My Story

 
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Owner/Creator - Eric Leocadio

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American Pinoy provides casual Filipino fusion food and other sweets as a way of introducing Filipino flavors (or just my own creations) in a familiar context to a broader audience, cultivating community, and increasing visibility and interest in Filipino themes. "Pinoy" is a term that commonly refers to a person from the Philippines. 

As a Filipino American (aka Fil-Am), a part of me felt disconnected with my heritage. I was born in the Philippines but since my father joined the U.S. Air Force, I moved with my family to the United States when I was only 3 years old. During my early years, I grew up in Hawaii. We assimilated well and so my connection to my culture was limited. Like many Fil-Ams, I could somewhat understand but couldn't speak Tagalog among other Filipinos and I had a difficult time relating with many Filipinos. After my parents' divorce when I was 11 years old, I moved with my mom to Long Beach, California. After that, I felt disconnected from my family.

At the age of 14 years old, I survived my own suicide. The feeling of disconnectedness followed me into adulthood. I never felt like I "fit" while growing up. I was brown among predominantly white people. I was gay among straight people. I was too reserved among some gay people. I was single among straight and gay couples. I was overweight among skinny people. I was in the closet among church people. I was a person of faith among those who had other beliefs. These clashing realities led to some confusing times and hard mistakes. 

But I began to rebuild my life from rock-bottom-up. I eventually came to the realization that I wasn't supposed to fit into any single group. I didn't fit because I was always in the gap between each group. I understood each group of people even though I didn't feel like I was fully a part of any of them. I realized that I was meant to be a bridge. 

The trend of my life has always been that of being a bridge. In fact, in the last 15 years I have done extensive work as a community organizer, event planner, and bridge-builder working towards the common good having created and implemented over 200 programs, projects, activities, trainings, and events both small and large. The common theme has always been to help people feel connected.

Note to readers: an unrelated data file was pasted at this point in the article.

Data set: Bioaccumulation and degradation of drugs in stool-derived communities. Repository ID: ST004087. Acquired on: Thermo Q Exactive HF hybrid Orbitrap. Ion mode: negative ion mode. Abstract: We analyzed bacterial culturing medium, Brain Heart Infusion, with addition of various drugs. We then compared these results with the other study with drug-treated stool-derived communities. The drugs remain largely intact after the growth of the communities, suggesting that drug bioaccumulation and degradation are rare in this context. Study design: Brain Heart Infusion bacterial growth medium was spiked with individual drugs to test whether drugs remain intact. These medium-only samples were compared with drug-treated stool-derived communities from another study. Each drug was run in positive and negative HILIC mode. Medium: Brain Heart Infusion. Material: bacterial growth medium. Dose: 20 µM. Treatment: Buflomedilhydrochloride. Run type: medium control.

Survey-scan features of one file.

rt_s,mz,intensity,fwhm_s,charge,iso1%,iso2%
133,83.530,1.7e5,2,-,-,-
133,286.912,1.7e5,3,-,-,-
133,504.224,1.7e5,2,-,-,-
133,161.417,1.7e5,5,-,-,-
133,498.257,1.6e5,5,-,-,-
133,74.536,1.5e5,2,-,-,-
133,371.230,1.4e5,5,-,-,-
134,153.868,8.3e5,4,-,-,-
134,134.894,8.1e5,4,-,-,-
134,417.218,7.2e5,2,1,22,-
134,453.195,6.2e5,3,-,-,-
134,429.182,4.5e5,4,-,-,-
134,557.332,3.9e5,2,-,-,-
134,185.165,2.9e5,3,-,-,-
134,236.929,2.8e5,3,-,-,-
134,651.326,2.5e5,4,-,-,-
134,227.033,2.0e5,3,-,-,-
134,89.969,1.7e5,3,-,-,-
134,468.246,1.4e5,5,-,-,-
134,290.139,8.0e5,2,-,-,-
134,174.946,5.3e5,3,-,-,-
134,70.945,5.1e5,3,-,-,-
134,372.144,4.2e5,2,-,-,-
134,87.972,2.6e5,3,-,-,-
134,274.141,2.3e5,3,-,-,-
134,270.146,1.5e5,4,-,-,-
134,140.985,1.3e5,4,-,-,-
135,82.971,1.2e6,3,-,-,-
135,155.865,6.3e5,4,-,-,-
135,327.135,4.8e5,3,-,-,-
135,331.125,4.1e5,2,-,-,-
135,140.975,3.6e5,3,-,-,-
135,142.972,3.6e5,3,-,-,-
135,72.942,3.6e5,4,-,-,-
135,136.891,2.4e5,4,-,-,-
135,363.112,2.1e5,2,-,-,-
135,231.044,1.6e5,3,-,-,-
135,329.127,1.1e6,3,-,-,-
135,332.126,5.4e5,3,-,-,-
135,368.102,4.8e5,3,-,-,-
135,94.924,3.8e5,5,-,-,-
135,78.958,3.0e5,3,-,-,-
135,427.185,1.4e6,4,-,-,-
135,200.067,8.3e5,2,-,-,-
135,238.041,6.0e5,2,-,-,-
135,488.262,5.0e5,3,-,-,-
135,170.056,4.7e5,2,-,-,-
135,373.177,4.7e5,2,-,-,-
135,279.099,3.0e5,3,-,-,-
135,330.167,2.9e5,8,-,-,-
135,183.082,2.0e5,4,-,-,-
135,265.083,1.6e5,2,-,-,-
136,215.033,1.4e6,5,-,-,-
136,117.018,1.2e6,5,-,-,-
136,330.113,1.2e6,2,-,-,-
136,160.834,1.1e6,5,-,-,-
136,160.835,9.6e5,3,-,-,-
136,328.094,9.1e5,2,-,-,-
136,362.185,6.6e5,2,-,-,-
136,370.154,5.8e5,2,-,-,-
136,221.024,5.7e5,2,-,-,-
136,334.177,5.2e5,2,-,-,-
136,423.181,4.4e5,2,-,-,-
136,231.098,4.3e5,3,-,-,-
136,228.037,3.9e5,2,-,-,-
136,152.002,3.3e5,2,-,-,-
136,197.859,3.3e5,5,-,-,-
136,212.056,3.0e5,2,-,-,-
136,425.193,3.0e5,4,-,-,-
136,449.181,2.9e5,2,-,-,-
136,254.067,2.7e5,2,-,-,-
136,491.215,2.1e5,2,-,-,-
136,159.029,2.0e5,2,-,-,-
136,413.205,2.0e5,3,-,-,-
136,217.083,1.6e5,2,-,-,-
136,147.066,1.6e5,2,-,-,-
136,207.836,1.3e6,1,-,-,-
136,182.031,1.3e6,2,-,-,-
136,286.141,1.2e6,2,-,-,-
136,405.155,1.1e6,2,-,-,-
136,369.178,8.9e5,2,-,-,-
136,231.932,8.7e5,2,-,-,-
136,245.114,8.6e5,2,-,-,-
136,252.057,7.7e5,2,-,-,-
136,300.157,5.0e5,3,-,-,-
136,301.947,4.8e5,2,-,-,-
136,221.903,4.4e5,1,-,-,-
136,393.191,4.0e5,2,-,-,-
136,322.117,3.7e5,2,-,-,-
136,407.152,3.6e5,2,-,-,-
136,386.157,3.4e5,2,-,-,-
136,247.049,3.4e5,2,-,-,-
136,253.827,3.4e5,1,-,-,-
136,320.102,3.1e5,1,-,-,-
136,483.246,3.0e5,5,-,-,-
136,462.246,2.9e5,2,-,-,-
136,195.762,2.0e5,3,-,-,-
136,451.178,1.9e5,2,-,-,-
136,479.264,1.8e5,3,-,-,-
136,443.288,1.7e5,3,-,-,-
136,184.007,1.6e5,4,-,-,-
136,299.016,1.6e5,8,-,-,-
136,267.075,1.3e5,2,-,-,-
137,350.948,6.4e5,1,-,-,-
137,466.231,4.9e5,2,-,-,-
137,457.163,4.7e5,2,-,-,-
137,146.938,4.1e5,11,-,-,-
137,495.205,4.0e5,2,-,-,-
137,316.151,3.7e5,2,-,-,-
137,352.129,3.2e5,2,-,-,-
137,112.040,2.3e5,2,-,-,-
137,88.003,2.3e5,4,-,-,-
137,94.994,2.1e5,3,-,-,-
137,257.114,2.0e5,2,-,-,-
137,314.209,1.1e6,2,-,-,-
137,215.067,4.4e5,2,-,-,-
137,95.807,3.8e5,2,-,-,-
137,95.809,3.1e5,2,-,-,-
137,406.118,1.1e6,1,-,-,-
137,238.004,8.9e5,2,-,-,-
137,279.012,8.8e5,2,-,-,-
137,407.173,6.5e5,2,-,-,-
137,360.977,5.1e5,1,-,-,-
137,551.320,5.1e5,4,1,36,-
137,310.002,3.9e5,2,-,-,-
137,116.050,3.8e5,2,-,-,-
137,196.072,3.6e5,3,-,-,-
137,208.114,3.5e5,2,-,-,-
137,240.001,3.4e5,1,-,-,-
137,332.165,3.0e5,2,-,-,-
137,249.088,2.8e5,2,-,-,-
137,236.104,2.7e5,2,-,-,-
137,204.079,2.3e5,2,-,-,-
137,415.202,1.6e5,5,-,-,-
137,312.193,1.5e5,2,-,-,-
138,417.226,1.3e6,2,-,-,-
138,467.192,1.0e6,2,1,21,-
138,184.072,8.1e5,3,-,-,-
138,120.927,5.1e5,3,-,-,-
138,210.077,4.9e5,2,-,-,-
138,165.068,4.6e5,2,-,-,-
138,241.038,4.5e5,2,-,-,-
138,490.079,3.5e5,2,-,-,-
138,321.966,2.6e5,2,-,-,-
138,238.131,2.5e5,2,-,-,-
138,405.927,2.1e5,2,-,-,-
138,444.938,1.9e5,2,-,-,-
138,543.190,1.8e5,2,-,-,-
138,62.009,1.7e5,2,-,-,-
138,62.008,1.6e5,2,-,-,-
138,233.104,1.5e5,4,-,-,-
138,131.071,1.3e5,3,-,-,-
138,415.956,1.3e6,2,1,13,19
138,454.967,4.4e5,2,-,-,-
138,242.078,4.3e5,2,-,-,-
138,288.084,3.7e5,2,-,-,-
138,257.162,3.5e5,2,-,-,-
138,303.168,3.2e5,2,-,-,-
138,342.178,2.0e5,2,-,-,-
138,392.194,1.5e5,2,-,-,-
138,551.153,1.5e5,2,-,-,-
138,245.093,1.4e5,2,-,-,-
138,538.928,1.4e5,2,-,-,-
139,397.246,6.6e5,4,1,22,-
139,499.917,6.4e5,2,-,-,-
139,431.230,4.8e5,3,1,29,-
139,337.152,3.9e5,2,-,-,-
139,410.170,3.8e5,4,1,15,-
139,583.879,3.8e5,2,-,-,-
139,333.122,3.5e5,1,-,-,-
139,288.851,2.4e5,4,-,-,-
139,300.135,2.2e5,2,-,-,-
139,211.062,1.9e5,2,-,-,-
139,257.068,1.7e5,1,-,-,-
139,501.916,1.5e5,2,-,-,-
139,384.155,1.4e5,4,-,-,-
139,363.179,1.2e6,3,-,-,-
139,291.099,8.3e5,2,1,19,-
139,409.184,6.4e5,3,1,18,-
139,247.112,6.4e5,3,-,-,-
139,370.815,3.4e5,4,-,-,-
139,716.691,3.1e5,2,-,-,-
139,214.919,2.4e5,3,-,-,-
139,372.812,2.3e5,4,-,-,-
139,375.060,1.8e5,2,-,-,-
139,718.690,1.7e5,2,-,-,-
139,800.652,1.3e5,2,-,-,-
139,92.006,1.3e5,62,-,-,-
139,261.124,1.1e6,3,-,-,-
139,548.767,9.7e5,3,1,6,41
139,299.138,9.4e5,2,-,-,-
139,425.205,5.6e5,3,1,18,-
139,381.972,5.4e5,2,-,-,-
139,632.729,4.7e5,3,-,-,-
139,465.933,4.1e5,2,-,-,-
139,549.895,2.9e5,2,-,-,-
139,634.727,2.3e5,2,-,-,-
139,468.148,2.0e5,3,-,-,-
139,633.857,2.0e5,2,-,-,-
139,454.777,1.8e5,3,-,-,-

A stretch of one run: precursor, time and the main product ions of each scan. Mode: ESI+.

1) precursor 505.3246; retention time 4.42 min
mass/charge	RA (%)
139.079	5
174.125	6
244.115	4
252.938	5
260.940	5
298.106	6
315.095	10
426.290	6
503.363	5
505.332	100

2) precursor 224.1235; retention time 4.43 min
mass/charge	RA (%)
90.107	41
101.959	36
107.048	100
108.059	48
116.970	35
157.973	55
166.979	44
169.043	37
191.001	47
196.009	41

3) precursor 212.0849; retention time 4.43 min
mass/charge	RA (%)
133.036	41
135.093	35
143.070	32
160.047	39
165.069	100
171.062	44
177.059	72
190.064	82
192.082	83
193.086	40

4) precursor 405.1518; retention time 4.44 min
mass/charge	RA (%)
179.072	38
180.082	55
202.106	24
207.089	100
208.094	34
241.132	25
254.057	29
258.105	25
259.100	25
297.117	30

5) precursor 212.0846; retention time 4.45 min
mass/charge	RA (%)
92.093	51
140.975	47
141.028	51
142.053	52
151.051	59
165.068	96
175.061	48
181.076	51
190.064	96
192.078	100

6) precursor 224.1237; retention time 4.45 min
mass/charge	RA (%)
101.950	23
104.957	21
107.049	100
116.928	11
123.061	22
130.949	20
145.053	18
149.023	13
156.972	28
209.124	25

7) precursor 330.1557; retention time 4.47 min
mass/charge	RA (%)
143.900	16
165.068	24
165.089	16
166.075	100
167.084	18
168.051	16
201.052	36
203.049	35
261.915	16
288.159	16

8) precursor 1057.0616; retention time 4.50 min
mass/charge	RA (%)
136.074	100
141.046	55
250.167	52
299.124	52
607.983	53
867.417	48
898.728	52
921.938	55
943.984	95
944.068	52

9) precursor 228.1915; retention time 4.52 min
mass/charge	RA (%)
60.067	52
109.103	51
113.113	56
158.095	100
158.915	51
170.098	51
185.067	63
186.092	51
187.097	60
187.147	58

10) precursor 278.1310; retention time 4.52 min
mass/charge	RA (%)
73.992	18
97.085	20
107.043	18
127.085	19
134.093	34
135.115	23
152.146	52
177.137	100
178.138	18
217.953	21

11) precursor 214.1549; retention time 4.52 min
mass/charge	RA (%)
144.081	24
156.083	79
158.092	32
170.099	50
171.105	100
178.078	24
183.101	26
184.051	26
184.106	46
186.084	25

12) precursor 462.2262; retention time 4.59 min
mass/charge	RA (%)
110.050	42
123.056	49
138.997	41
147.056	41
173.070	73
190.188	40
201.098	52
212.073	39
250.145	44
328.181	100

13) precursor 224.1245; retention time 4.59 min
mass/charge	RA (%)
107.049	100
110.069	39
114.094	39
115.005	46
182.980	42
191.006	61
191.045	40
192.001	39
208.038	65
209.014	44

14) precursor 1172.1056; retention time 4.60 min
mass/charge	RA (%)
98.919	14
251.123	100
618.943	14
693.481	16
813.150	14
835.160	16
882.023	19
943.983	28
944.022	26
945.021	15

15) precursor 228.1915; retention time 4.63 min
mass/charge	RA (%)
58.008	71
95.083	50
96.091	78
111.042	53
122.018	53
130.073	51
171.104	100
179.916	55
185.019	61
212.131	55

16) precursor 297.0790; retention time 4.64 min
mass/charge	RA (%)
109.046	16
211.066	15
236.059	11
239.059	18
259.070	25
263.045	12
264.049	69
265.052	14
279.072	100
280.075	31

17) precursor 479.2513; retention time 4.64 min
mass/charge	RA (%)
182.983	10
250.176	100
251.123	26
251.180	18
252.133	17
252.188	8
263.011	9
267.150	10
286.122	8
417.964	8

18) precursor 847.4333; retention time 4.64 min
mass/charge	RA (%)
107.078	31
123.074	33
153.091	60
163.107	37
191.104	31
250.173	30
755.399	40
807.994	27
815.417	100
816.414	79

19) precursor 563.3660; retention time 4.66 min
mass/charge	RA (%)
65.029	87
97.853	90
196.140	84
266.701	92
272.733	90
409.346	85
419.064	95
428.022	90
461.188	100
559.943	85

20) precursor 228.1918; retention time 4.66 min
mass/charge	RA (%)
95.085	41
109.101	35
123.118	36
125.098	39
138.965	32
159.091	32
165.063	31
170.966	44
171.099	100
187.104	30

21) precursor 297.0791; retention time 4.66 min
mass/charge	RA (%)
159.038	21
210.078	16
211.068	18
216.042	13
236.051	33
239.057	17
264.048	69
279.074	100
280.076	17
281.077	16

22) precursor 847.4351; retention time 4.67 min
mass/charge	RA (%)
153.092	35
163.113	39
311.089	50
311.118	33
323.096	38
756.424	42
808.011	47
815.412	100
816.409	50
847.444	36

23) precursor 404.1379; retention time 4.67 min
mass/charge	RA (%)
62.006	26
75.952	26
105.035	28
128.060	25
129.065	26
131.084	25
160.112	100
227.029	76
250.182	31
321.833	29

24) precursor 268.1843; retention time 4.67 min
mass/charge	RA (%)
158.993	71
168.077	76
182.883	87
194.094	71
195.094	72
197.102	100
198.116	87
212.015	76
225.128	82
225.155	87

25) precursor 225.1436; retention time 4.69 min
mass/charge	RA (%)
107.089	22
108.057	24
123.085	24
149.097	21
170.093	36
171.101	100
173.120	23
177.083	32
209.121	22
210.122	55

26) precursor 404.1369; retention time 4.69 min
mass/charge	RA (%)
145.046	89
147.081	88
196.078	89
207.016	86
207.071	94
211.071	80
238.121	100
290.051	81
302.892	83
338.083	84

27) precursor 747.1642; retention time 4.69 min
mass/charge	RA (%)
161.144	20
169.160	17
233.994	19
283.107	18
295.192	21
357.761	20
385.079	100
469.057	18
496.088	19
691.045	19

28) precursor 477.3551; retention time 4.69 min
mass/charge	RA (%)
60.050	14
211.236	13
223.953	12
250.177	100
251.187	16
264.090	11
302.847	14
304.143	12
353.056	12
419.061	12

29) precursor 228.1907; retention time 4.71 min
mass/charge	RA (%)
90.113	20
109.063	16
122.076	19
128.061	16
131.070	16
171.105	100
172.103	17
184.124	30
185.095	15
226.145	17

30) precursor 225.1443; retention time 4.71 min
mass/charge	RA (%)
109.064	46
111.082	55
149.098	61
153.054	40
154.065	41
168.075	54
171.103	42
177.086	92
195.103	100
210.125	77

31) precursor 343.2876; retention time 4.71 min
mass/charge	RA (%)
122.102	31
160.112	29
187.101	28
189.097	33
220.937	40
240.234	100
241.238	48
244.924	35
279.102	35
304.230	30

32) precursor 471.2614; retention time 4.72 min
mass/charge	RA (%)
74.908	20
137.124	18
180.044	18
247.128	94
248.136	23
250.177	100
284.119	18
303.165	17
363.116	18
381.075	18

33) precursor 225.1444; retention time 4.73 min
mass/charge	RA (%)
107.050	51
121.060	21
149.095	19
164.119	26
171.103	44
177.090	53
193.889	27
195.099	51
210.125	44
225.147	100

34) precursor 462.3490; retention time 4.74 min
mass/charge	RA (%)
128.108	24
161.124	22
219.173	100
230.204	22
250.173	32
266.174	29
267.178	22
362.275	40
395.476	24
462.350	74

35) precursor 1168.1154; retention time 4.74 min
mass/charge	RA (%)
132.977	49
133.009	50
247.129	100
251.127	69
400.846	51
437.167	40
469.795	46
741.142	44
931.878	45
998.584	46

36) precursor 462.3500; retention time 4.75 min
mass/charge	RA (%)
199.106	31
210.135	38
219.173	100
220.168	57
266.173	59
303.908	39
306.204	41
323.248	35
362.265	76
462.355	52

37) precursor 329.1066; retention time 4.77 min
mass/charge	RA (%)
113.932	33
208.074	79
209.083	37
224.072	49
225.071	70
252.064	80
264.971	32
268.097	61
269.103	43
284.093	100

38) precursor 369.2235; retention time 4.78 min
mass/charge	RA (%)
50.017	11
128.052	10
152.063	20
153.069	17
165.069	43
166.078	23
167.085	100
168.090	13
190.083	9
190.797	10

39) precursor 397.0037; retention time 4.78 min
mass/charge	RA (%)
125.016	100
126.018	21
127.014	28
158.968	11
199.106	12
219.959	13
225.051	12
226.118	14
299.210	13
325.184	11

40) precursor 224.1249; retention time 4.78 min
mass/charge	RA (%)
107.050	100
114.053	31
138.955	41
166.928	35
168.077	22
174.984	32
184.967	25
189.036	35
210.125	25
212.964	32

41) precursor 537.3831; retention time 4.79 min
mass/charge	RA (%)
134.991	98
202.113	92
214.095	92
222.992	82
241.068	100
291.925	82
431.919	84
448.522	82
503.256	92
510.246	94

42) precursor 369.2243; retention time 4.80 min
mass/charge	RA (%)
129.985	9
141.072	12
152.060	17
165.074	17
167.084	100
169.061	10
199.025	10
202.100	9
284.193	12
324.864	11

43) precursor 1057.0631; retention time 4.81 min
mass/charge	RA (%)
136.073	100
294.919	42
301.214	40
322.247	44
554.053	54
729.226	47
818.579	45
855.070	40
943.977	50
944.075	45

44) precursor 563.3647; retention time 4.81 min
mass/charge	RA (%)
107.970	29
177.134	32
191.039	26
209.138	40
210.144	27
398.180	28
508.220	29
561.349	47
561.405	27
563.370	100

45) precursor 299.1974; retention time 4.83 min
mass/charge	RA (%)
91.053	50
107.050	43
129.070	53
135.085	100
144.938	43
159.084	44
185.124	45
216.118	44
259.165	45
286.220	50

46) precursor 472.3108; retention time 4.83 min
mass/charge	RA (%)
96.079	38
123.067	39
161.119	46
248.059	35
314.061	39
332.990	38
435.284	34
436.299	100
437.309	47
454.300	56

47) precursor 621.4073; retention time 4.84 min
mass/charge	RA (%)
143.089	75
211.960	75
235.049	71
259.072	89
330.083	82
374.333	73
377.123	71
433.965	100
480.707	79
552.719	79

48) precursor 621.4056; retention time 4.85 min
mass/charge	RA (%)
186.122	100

I co-founded a faith-based non-profit organization called Kingdom Causes in 2002. I earned a Bachelor of Science in Computer Information Systems from DeVry University, Long Beach in 2005. I founded a community-based non-profit organization called Catalyst Network of Communities in 2006. I earned a Master of Arts in Social Entrepreneurship and Change from Pepperdine University Graduate School of Education and Psychology in 2012.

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When I finally visited the Philippines in 2012 for the first time (after having left when I was a toddler), I was excited about learning more about my culture. At the time, my mother lived there in her hometown of Dinalupihan, Bataan and had been traveling back and forth between California and the Philippines. In February 2012, I was traveling many parts of the Philippines to meet and interview over 40 cacao farmers as part of my grad school internship program. I was also able to spend time with my mother as she introduced me to relatives and showed me the town and other sites. By the end of my month-long trip, my mother and I made plans to start a business in the Philippines and I was excited to launch a cocoa-related social enterprise in the U.S.

Less than a week after my return to the U.S., my mother was brutally murdered in her home in the Philippines. Naturally, I was devastated and the tragic event gave me mixed feelings about the country and my heritage.

Now, 6 emotional roller coaster years later, I wanted to redeem the memory of my mother and the enthusiasm I once had about creating a social enterprise related in some way to my Filipino heritage. I also needed a way to heal.

Estrelita Payumo DeLeon Meyer. My siblings and I called her "Mama." She was loving, hard-working, and sacrificial. She always cooked for the family. She enjoyed singing on her karaoke machine. She liked orchids and planting in her garden.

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Growing up, Filipino food was the one bridge that helped me to identify as a Filipino. Cooking makes me think of her. American Pinoy is a way for me to share about the person my mother was and also to build that bridge connecting Filipinos, other Fil-Ams, and the broader American public. Since I can't do much to effect change in the Philippines, I can continue my bridge building efforts locally by helping to create the kind of community that doesn't experience the kind of tragic murder that happened to my mother. Or at least try to reduce it. So as a social enterprise, once this business is sustainable, my dream is to use profits to create scholarships and grants and to support community programs.

Filipino fusion food really describes my own personal identity - as someone with Filipino roots but also shaped by so many other cultural influences here in America. It’s something that I am excited to share with others.